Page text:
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" which allows us to nd the value of Z3 . Equation (301) is thus the rst of the three " " equations we require; equations for nding the values of Z1 and Z2 can now be found as follows. " Substitute, into the left-hand side of eq. (297), the value of Z3 just found in eq. (301); "1 ; thus doing this gives us the value of Z " " ZA ZB " Z1 " 302 " " ZA ZB ZC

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" which is the second of the three equations we require. Next, substitute the value of Z3 , from eq. (301), into the left-hand side of eq. (299) to get " " ZB ZC " Z2 " 303 " " ZA ZB ZC which is the third and nal equation that we require. Thus eqs. (301), (302), and (303) are the three equations needed to convert a given pi network into an equivalent T network. Again, it must be noted that, if the three equations are used to calculate de nite values of R, L, and C at a speci c frequency, then the T network, thus found, is equivalent to the given pi network only at that speci c frequency (see discussion following eq. (284) in section 9.2). Now consider the opposite problem; that is, suppose we must convert a given T network into its equivalent pi network. In such a case it can be shown that the required three equations are as follows: " " " " " " Z Z Z1 Z3 Z2 Z3 " ZA 1 2 304 "2 Z " " " " " " Z Z Z1 Z3 Z2 Z3 " ZB 1 2 "3 Z " " " " "1 Z2 Z1 Z3 Z2 Z3 " Z " ZC " Z1 Problem 159 Have a try at proving that eqs. (304), (305), and (306) are correct. Problem 160 Given the pi network of Fig. 180, nd the R, L, and C values for the equivalent T network for operation at 500 kilohertz ( denotes ohms ). 305 306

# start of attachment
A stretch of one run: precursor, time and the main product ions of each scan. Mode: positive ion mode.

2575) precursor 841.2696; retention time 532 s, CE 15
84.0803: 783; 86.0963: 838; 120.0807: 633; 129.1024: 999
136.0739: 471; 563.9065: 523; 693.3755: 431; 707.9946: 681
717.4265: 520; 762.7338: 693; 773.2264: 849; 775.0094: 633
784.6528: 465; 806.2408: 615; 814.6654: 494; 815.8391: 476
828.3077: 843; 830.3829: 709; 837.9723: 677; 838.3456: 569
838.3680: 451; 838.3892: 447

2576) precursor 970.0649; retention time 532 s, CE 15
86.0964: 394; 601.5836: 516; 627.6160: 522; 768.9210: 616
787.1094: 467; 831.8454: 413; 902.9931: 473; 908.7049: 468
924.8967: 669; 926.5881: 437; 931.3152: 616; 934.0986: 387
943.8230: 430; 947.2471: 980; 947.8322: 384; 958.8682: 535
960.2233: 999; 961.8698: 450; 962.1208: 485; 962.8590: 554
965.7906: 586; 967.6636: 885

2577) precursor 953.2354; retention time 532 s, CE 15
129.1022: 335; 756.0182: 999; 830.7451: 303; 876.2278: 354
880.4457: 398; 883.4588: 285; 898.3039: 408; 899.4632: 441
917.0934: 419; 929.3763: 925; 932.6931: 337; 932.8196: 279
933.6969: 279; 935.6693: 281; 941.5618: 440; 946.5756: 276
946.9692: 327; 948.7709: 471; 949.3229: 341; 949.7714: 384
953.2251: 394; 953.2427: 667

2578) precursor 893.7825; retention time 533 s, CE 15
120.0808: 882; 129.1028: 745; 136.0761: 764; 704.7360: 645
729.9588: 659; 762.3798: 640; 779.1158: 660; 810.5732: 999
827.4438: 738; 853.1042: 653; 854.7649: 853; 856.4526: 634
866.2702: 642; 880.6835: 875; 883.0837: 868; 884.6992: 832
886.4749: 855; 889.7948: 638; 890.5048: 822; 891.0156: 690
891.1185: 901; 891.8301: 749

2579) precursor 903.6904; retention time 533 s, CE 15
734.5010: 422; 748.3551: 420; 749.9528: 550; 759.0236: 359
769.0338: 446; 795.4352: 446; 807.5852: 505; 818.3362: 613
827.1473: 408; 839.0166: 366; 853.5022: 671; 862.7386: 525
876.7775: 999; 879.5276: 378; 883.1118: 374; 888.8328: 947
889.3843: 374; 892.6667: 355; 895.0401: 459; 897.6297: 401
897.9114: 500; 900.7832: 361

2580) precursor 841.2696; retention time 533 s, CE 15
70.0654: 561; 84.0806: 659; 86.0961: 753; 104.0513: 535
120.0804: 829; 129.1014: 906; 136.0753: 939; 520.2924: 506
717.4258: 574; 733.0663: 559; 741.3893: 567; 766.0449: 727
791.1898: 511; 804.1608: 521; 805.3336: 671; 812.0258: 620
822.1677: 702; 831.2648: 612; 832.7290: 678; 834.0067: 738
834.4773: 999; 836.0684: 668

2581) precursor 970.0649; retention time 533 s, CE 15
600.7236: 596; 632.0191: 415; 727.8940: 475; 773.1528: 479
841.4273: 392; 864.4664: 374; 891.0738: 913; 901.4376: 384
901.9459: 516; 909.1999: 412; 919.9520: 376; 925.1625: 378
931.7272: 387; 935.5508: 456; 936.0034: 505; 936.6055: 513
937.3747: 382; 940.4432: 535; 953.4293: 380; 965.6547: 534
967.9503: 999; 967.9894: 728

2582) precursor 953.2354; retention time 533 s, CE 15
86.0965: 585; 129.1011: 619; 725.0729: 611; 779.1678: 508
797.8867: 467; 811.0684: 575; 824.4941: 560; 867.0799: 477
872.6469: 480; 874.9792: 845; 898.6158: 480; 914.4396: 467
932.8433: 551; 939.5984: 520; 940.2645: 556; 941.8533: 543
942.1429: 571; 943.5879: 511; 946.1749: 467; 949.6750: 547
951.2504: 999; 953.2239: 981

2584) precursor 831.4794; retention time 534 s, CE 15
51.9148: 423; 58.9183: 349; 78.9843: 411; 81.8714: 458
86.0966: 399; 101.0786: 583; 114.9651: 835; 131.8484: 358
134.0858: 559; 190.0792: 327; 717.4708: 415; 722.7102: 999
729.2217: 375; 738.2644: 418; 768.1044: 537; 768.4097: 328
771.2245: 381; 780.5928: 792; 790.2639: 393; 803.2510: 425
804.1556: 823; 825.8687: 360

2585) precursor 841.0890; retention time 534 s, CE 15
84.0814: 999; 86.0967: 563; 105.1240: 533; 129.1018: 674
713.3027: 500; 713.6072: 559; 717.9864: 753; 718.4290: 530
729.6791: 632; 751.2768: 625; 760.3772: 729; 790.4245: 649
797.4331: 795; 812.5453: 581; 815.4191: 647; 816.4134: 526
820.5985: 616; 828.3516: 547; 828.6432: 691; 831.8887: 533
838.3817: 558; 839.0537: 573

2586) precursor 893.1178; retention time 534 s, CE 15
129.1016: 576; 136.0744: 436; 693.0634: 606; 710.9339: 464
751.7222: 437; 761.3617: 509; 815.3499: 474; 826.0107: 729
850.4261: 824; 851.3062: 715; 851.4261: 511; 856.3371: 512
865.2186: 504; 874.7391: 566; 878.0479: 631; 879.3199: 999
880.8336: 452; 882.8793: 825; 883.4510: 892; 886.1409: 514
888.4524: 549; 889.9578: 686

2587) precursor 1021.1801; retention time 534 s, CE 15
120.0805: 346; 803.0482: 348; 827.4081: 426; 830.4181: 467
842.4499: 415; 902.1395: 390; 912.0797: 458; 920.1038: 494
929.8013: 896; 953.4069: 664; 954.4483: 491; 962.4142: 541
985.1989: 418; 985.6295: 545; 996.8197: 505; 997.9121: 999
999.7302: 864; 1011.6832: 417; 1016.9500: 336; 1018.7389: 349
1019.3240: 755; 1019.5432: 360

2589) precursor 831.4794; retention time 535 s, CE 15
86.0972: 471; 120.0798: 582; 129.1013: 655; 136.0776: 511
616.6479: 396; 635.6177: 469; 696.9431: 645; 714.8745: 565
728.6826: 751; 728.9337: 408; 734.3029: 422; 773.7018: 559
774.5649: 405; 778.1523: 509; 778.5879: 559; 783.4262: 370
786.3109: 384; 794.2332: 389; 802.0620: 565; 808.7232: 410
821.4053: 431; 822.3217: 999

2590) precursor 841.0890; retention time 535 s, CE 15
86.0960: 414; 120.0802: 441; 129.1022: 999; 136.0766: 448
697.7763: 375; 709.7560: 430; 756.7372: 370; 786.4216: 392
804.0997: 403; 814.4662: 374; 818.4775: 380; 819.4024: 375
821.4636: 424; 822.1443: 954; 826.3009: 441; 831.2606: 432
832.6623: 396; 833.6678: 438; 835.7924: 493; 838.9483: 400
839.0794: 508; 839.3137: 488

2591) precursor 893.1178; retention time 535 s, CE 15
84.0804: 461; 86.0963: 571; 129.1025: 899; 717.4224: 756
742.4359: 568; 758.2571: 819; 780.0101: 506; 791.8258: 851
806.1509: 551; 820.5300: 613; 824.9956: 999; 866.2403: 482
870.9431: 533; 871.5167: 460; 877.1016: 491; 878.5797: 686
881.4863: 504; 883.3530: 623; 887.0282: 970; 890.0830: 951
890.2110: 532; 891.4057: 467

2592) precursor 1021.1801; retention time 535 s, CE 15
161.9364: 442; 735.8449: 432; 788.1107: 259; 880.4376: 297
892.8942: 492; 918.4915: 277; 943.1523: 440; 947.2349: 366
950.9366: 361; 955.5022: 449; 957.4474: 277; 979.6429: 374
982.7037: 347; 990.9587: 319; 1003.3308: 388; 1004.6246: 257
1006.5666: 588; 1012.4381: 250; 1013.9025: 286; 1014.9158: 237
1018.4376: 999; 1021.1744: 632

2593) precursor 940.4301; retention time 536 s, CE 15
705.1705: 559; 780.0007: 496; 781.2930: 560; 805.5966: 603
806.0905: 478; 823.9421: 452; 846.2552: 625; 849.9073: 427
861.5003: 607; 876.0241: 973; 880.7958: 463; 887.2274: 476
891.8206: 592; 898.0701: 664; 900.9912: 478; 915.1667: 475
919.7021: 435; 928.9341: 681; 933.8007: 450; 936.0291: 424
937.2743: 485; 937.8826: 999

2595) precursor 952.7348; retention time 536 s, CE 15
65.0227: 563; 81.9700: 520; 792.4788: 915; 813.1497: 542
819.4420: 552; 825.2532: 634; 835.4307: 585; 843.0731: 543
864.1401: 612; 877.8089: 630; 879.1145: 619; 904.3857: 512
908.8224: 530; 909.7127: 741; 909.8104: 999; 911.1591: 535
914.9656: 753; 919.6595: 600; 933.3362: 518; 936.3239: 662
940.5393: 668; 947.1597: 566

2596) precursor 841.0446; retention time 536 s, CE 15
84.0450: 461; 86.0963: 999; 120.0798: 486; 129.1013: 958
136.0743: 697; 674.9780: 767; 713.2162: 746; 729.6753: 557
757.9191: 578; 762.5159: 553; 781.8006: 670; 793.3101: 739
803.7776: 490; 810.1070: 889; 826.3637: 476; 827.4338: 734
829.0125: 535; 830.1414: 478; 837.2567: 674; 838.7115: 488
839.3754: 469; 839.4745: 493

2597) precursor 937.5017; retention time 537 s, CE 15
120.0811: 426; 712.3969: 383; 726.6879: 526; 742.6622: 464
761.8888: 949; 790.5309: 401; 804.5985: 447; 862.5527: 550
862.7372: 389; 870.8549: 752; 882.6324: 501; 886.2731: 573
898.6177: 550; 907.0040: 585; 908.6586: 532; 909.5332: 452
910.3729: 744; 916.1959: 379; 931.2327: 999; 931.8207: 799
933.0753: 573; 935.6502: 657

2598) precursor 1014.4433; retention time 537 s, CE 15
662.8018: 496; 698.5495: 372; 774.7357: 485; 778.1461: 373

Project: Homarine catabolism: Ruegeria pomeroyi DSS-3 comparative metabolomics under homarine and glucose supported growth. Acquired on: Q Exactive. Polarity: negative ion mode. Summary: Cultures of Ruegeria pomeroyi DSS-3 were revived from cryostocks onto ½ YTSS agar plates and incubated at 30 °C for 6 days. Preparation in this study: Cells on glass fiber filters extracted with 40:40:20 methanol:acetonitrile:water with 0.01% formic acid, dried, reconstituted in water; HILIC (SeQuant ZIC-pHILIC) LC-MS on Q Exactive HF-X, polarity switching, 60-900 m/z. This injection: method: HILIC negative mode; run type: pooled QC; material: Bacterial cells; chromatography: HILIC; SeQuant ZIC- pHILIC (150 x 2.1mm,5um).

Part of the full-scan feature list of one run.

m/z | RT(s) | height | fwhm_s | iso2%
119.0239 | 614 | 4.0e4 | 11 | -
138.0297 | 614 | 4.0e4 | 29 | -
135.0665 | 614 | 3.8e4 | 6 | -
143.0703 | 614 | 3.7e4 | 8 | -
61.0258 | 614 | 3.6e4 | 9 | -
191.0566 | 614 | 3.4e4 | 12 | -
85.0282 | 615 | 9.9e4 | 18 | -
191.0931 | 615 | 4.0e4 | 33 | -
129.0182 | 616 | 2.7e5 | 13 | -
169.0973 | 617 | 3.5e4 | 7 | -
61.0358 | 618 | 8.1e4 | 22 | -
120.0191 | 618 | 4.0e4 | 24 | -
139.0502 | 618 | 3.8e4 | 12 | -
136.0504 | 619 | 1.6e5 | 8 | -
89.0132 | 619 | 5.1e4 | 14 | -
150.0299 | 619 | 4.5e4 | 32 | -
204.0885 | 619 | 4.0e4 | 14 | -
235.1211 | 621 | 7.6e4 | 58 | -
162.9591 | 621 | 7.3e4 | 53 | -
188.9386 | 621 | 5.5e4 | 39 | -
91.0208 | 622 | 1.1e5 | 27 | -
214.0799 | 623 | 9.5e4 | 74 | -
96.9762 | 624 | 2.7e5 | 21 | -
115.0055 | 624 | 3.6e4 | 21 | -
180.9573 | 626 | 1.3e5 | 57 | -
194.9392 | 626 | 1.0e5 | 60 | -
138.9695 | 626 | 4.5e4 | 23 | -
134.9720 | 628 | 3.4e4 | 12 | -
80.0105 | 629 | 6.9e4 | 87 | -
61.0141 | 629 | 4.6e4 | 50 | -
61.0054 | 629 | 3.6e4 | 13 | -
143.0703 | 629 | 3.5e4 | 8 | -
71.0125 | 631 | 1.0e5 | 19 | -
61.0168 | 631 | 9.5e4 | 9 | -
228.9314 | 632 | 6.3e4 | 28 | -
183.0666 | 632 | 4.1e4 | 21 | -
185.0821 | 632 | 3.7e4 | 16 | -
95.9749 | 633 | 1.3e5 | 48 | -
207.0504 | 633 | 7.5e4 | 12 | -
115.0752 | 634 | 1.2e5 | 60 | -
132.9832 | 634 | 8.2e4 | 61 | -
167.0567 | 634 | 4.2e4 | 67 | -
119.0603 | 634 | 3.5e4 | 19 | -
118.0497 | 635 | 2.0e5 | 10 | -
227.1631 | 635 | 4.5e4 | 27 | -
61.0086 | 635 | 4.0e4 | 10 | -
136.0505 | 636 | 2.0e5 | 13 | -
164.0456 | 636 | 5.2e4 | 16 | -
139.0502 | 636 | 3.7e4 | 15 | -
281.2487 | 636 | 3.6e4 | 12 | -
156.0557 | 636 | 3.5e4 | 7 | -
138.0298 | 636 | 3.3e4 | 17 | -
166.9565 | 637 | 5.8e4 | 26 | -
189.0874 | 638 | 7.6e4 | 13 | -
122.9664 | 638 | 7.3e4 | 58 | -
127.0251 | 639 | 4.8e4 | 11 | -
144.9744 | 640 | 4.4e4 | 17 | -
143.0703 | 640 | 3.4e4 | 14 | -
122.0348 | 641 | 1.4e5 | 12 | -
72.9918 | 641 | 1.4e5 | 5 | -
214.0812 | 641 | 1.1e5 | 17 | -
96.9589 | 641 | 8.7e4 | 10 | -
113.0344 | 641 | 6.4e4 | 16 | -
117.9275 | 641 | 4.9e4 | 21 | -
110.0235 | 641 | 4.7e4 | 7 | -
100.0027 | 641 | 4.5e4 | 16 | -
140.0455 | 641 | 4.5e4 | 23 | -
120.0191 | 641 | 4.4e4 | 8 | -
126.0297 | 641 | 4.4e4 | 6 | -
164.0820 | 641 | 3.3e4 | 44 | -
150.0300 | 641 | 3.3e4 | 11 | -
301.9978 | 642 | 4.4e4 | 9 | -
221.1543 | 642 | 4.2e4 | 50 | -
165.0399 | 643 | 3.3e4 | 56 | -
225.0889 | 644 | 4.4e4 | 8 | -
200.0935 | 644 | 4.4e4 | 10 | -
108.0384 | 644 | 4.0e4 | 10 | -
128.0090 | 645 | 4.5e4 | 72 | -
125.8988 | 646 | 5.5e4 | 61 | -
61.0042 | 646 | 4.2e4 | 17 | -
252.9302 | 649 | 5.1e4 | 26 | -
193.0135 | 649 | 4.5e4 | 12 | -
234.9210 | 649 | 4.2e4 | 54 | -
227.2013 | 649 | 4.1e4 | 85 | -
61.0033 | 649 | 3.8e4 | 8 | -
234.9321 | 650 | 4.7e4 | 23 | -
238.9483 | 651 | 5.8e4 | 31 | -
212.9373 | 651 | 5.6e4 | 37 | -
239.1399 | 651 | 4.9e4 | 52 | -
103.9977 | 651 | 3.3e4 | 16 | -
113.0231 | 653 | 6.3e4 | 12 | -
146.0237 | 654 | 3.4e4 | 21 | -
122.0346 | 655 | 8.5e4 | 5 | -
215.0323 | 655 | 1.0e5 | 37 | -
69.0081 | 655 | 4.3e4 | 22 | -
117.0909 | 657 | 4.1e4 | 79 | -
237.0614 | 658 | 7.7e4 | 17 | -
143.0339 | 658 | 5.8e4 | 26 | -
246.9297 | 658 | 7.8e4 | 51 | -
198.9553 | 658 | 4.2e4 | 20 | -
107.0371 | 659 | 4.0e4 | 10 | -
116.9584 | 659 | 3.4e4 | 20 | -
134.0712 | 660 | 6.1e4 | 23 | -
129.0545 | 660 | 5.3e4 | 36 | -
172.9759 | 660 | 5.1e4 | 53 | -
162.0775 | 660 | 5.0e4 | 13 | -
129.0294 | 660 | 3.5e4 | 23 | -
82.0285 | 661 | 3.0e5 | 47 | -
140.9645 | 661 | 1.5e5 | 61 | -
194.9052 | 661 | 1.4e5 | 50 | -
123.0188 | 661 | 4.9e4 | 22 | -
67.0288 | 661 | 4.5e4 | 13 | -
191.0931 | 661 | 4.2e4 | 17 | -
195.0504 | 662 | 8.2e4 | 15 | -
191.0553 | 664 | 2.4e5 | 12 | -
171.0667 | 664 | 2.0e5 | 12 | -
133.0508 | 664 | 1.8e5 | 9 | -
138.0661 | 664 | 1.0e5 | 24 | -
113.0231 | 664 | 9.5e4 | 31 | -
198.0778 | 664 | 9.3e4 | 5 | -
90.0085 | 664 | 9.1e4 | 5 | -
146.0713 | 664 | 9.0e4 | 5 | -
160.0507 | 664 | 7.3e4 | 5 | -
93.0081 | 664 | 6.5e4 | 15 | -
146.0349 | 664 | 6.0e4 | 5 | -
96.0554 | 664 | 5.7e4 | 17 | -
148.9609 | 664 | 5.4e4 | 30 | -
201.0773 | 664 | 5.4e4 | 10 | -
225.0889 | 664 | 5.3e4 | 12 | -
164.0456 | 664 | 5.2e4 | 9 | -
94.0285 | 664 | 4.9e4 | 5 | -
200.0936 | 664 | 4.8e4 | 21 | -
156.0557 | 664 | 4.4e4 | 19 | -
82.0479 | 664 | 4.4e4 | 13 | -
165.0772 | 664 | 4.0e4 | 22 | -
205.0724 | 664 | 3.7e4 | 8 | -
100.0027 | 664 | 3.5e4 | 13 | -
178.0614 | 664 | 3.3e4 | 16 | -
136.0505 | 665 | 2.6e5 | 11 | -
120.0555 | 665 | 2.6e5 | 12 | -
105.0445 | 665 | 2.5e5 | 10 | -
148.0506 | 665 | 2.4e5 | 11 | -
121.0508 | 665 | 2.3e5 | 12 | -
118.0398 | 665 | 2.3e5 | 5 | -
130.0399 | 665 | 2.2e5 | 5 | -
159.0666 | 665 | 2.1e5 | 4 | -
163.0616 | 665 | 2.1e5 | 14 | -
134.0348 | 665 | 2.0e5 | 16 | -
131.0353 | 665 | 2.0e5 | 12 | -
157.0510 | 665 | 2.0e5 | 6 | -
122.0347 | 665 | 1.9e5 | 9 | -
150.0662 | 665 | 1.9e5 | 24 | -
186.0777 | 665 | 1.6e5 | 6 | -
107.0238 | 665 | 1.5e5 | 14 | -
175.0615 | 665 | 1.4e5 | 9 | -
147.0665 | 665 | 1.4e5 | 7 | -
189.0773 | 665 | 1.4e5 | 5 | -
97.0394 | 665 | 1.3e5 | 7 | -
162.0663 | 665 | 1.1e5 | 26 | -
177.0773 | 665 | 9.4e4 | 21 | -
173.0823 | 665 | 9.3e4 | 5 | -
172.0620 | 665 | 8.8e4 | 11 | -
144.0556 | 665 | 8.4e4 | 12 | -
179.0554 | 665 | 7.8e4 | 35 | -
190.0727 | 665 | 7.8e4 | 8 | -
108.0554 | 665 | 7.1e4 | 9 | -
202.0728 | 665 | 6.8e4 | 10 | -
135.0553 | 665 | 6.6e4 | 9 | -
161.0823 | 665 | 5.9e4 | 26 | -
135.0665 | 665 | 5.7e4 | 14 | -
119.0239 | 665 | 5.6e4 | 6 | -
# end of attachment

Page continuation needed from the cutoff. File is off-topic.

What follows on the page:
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Problem 161 The T network of Fig. 181 is composed of pure reactances having the values as shown for the frequency of operation. Find the values of the reactances required for the equivalent pi network.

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CHAPTER 9 Impedance Transformation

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Impedance Transformation by T and Pi Networks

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In section 9.1 we studied the use of the L network as an impedance-transforming device. At the conclusion of that section we mentioned that it will often be necessary to use a T or a pi network in place of the simpler L network. This is especially true in certain applications where the suppression of harmonic frequencies* is important, such as in the output stage of a radio transmitter. With this in mind, let us now look into the possibility of using a T or a pi network as an impedance-changing device; this can be done with the aid of Fig. 182 for the T case.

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In this section we ll assume the actual load to be a pure resistance of R ohms, as shown in the gure. We will also assume that we wish to see a pure resistance of Rin ohms looking into the input terminals (1, 1) as shown in the gure. This requirement can be stated mathematically for Fig. 182 by noting that, looking to the right into terminals (1, 1), we " " " see that Z1 is in series with the combination of Z3 in parallel with Z2 R; thus, looking into terminals (1, 1) we have that " " Z R Z3 " Rin Z1 " 2 " Z2 Z3 R 307

" " Or, upon multiplying both sides of the above equation by (Z2 Z3 R), you should verify that " " " " " " " " " " RRin Rin Z2 Z3 Z1 Z2 Z1 Z3 Z2 Z3 R Z1 Z3